The ideal of hegemony was not only public, but personal. The ideal colonial member of Virginia’s elite was a master not only of others but of himself. To be truly free, you must rule your thoughts and actions; not be ruled by them. And while they believed in minimal intervention by the colonial government they also believed that part of their personal liberty was the duty to fulfill the duties and responsibilities of their station. Well, that’s one saving grace I suppose.

I’d love to go back to the 1780’s and invite the likes of Jefferson, Adams and Washington to a little get together.

Whew. On to the Quakers and the Backcountry.

Cross posted in Walking With Hope.

Friday, February 25, 2011

Eating Animals

I have just finished reading Jonathan Safran Foer's book, Eating Animals, and I will never be the same again. My partner and I became vegans just over four months ago, after several years of being mainly vegetarians. Our earlier decision not to eat four-legged creatures was based mostly on our experiences of driving through the Texas panhandle, seeing, smelling, and being horrified by, the feedlots full of cattle wallowing in mud and excrement along I40 and other highways in the area. We continued to eat the occasional chicken and fish, as well as eggs and dairy, but came to feel worse and worse about the whole thing.

As I have posted here, and on my Facebook page, the ultimate decision to eat neither animals nor any animal products, came about for reasons of personal health, when Gail was diagnosed with coronary artery disease, and we began our research into ways other than invasive procedures and medication to help her recover. I know people, most notably my niece and her partner, who have been vegan for many years now out of a moral conviction that eating animals is wrong. Reading Foer's book has placed me someplace I never thought I'd find myself, squarely in that "eating animals is wrong" camp. It's not exactly the "I'll never eat anything that had a mother and a face" position that my niece holds, but it's getting closer. I love Saffran Foer's writing, have read his earlier books, both novels, and much to my suprise found this nonfiction book equally engaging.  His writing here was as offbeat and captivating as his fiction, and I read it straight through almost without stopping. To quote the book's website:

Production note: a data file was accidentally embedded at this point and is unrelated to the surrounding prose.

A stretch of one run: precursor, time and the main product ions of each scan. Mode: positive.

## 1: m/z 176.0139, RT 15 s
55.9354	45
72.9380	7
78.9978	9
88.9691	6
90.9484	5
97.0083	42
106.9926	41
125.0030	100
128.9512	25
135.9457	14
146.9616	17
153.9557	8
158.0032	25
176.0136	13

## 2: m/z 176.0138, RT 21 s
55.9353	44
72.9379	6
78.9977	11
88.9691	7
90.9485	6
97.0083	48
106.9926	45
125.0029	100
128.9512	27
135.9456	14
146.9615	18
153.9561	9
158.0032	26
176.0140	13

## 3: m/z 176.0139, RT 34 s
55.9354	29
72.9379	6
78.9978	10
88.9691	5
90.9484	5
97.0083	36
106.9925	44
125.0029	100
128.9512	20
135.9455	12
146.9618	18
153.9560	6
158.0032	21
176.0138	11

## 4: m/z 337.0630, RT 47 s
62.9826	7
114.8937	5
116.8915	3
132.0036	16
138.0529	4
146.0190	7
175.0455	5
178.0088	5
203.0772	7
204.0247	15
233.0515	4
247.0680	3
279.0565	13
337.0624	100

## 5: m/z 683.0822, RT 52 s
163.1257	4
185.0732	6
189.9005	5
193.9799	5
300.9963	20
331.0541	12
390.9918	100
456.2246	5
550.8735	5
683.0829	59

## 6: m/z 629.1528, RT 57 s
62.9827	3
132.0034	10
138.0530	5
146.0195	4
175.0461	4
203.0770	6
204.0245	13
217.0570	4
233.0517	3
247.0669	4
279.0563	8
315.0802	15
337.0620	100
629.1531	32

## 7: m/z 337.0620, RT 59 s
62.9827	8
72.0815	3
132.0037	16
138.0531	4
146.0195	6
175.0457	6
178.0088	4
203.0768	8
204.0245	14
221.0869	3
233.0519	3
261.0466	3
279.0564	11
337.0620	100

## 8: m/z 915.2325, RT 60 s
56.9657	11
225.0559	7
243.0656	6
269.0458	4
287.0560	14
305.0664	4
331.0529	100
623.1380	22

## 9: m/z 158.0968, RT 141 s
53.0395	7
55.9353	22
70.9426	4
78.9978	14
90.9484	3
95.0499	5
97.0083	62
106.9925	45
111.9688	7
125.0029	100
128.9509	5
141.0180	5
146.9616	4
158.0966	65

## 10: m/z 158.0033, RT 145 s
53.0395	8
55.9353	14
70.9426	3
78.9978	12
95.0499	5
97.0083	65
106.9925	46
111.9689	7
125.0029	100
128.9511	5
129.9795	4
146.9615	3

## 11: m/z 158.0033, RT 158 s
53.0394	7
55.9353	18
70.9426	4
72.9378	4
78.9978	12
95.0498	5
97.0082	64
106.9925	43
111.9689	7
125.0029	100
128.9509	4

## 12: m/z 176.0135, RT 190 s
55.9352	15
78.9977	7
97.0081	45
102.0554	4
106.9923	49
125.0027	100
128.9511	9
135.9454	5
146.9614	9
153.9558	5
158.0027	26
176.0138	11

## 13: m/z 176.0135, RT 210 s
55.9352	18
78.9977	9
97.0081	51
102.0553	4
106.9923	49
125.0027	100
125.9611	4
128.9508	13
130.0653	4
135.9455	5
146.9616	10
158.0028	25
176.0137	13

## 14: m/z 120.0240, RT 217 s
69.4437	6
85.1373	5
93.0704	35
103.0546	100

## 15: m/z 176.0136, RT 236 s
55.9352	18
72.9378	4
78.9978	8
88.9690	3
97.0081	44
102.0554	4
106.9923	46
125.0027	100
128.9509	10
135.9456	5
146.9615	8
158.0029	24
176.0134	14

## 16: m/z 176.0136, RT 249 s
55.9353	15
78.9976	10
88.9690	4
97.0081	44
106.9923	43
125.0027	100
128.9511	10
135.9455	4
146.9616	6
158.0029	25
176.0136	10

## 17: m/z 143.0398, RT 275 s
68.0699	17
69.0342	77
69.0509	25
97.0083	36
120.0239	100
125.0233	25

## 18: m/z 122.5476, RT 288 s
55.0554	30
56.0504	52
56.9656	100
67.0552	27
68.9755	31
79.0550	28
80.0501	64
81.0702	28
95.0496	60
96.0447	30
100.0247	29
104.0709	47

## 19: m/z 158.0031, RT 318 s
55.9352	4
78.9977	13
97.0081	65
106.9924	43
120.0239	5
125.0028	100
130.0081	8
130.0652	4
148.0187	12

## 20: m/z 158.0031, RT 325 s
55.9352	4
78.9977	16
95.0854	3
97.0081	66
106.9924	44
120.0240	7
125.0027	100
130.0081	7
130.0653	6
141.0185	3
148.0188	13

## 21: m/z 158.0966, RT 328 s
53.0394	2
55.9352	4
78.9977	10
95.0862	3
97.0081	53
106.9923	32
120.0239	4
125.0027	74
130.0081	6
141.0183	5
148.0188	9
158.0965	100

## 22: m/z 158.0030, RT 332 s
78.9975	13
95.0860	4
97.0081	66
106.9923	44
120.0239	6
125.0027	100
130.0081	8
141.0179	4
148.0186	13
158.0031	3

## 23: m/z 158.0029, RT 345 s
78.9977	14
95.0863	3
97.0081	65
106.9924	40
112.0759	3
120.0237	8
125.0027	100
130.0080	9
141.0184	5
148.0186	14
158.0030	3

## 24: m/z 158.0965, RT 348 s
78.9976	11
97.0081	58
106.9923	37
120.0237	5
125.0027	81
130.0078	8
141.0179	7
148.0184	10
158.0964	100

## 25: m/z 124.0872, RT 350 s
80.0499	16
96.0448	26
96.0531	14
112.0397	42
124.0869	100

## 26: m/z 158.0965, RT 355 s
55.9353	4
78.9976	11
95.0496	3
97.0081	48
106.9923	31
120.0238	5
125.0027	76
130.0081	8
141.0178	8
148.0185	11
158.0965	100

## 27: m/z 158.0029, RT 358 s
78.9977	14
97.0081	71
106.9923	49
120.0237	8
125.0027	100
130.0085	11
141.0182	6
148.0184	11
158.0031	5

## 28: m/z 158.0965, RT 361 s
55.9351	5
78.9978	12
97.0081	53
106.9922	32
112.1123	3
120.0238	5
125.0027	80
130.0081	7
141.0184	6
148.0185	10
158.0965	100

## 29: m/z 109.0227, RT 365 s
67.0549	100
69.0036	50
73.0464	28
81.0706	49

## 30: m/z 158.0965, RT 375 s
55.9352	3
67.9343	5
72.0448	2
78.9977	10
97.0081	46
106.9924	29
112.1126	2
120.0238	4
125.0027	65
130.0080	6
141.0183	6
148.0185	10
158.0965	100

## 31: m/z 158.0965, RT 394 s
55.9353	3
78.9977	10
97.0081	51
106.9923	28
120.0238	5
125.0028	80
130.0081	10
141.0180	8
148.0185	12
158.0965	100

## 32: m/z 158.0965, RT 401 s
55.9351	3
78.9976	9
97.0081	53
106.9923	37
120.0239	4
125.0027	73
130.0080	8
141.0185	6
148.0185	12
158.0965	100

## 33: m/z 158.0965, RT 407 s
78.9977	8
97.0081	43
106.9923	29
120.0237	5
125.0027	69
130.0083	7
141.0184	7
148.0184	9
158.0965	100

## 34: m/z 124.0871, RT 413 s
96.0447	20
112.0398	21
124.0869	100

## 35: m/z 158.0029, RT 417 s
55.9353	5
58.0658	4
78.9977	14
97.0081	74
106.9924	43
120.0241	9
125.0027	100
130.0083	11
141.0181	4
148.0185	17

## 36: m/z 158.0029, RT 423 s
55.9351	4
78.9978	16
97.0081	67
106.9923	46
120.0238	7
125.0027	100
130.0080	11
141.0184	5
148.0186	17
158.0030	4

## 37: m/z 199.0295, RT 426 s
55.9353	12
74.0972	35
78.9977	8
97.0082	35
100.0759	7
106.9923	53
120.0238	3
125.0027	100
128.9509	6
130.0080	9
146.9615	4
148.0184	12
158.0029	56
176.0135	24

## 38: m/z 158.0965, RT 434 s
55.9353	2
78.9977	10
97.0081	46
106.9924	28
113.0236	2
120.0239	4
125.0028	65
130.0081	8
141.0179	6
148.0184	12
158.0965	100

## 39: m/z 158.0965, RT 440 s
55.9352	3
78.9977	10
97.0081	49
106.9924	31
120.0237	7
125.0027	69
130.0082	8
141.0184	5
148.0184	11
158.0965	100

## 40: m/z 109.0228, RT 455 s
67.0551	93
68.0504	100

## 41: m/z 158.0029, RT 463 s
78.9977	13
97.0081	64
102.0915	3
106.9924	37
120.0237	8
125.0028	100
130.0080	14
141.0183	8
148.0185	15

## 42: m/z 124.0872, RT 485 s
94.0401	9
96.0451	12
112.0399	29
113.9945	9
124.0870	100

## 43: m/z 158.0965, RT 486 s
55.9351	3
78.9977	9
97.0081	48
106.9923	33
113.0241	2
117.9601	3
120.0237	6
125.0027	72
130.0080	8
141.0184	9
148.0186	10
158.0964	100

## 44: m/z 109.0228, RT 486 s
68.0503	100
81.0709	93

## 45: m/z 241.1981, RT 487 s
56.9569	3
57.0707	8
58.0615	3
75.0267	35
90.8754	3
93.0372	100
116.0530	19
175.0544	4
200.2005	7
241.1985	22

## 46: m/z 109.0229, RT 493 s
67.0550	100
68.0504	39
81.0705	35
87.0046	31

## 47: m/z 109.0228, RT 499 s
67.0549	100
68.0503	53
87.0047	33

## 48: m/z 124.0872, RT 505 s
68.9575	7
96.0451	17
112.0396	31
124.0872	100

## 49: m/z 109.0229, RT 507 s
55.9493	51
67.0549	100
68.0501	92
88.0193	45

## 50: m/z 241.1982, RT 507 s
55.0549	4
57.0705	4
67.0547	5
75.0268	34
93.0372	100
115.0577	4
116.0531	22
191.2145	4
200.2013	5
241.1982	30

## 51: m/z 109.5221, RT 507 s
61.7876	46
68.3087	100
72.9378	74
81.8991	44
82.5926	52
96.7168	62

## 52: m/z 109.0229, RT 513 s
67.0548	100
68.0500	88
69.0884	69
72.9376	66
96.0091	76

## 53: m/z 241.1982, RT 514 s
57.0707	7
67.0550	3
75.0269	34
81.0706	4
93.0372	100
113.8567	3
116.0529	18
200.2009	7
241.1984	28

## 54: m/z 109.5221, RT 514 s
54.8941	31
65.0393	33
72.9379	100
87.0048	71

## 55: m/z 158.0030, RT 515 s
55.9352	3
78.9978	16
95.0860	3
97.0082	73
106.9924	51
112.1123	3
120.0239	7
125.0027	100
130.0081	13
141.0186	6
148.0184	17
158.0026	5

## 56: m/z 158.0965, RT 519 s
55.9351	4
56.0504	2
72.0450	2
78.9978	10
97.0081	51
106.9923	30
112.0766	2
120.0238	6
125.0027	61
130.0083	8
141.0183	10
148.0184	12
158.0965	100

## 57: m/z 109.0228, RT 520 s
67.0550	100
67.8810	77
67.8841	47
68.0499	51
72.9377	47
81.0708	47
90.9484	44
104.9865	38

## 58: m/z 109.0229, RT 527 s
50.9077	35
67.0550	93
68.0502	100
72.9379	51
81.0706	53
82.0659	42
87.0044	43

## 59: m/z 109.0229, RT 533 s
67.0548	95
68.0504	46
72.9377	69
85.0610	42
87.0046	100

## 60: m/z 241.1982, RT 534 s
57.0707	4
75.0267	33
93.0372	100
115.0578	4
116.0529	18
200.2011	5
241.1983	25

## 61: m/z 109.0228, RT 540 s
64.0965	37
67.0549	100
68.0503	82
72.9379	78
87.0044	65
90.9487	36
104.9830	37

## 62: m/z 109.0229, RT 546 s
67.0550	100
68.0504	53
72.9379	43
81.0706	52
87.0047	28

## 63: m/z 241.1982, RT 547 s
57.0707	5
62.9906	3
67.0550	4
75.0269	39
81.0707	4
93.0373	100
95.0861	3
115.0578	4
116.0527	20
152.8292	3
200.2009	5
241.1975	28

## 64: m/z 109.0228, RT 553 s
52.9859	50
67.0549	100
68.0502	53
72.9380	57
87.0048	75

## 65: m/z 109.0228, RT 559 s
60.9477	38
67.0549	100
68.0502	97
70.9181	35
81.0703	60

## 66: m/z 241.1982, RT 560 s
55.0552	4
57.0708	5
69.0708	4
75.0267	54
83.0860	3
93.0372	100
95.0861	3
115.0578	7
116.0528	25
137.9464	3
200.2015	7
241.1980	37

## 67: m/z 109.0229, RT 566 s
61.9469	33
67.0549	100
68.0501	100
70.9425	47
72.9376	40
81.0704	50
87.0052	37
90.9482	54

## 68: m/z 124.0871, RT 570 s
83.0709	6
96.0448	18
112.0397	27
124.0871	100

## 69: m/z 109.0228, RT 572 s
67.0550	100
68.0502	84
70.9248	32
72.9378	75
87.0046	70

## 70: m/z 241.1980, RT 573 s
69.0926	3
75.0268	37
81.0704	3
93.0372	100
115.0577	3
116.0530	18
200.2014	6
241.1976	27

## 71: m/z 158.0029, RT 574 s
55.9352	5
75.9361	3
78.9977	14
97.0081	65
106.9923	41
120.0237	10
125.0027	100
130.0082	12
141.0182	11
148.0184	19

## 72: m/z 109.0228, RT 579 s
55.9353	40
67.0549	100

"Like many others, Jonathan Safran Foer spent his teenage and college years oscillating between omnivore and vegetarian. But on the brink of fatherhood—facing the prospect of having to make dietary choices on a child’s behalf—his casual questioning took on an urgency. This quest ultimately required him to visit factory farms in the middle of the night, dissect the emotional ingredients of meals from his childhood, and probe some of his most primal instincts about right and wrong.

This book is what he found. Brilliantly synthesizing philosophy, literature, science, memoir, and his own detective work, Eating Animals explores the many stories we use to justify our eating habits—folklore and pop culture, family traditions and national myth, apparent facts and inherent fictions—and how such tales can lull us into a brutal forgetting."

In the past couple of days I read that  Duke University and Univ. of North Carolina have chosen Eating Animals as the summer reading assignment for their incoming freshmen. It is an excellent choice for young people on the brink of being in charge of their own life decisions. As one of the students on the choosing panel stated:  "For me, it's not just a book about food, It's a book about being really active in making your own decisions."  It delights me to think that Saffran Foer may be instrumental in helping them make some very good ones.(Crossposted from my personal blog: Quid Nunc.)

Wednesday, February 23, 2011


When British emigrants came to the New World they brought more than thier religious beliefs and folkways. Each group; Puritans and dissenters, Quakers and Pietists, exiled Cavaliers, British borderers and Irish economic refugees brought their own conception of liberty.

The colonists of New Englanders had some conceptions of liberty that were unique to their settlements. David Fischer argues in Albion’s Seed that the word liberty was used in four different ways that would probably strike modern Americans as unusual.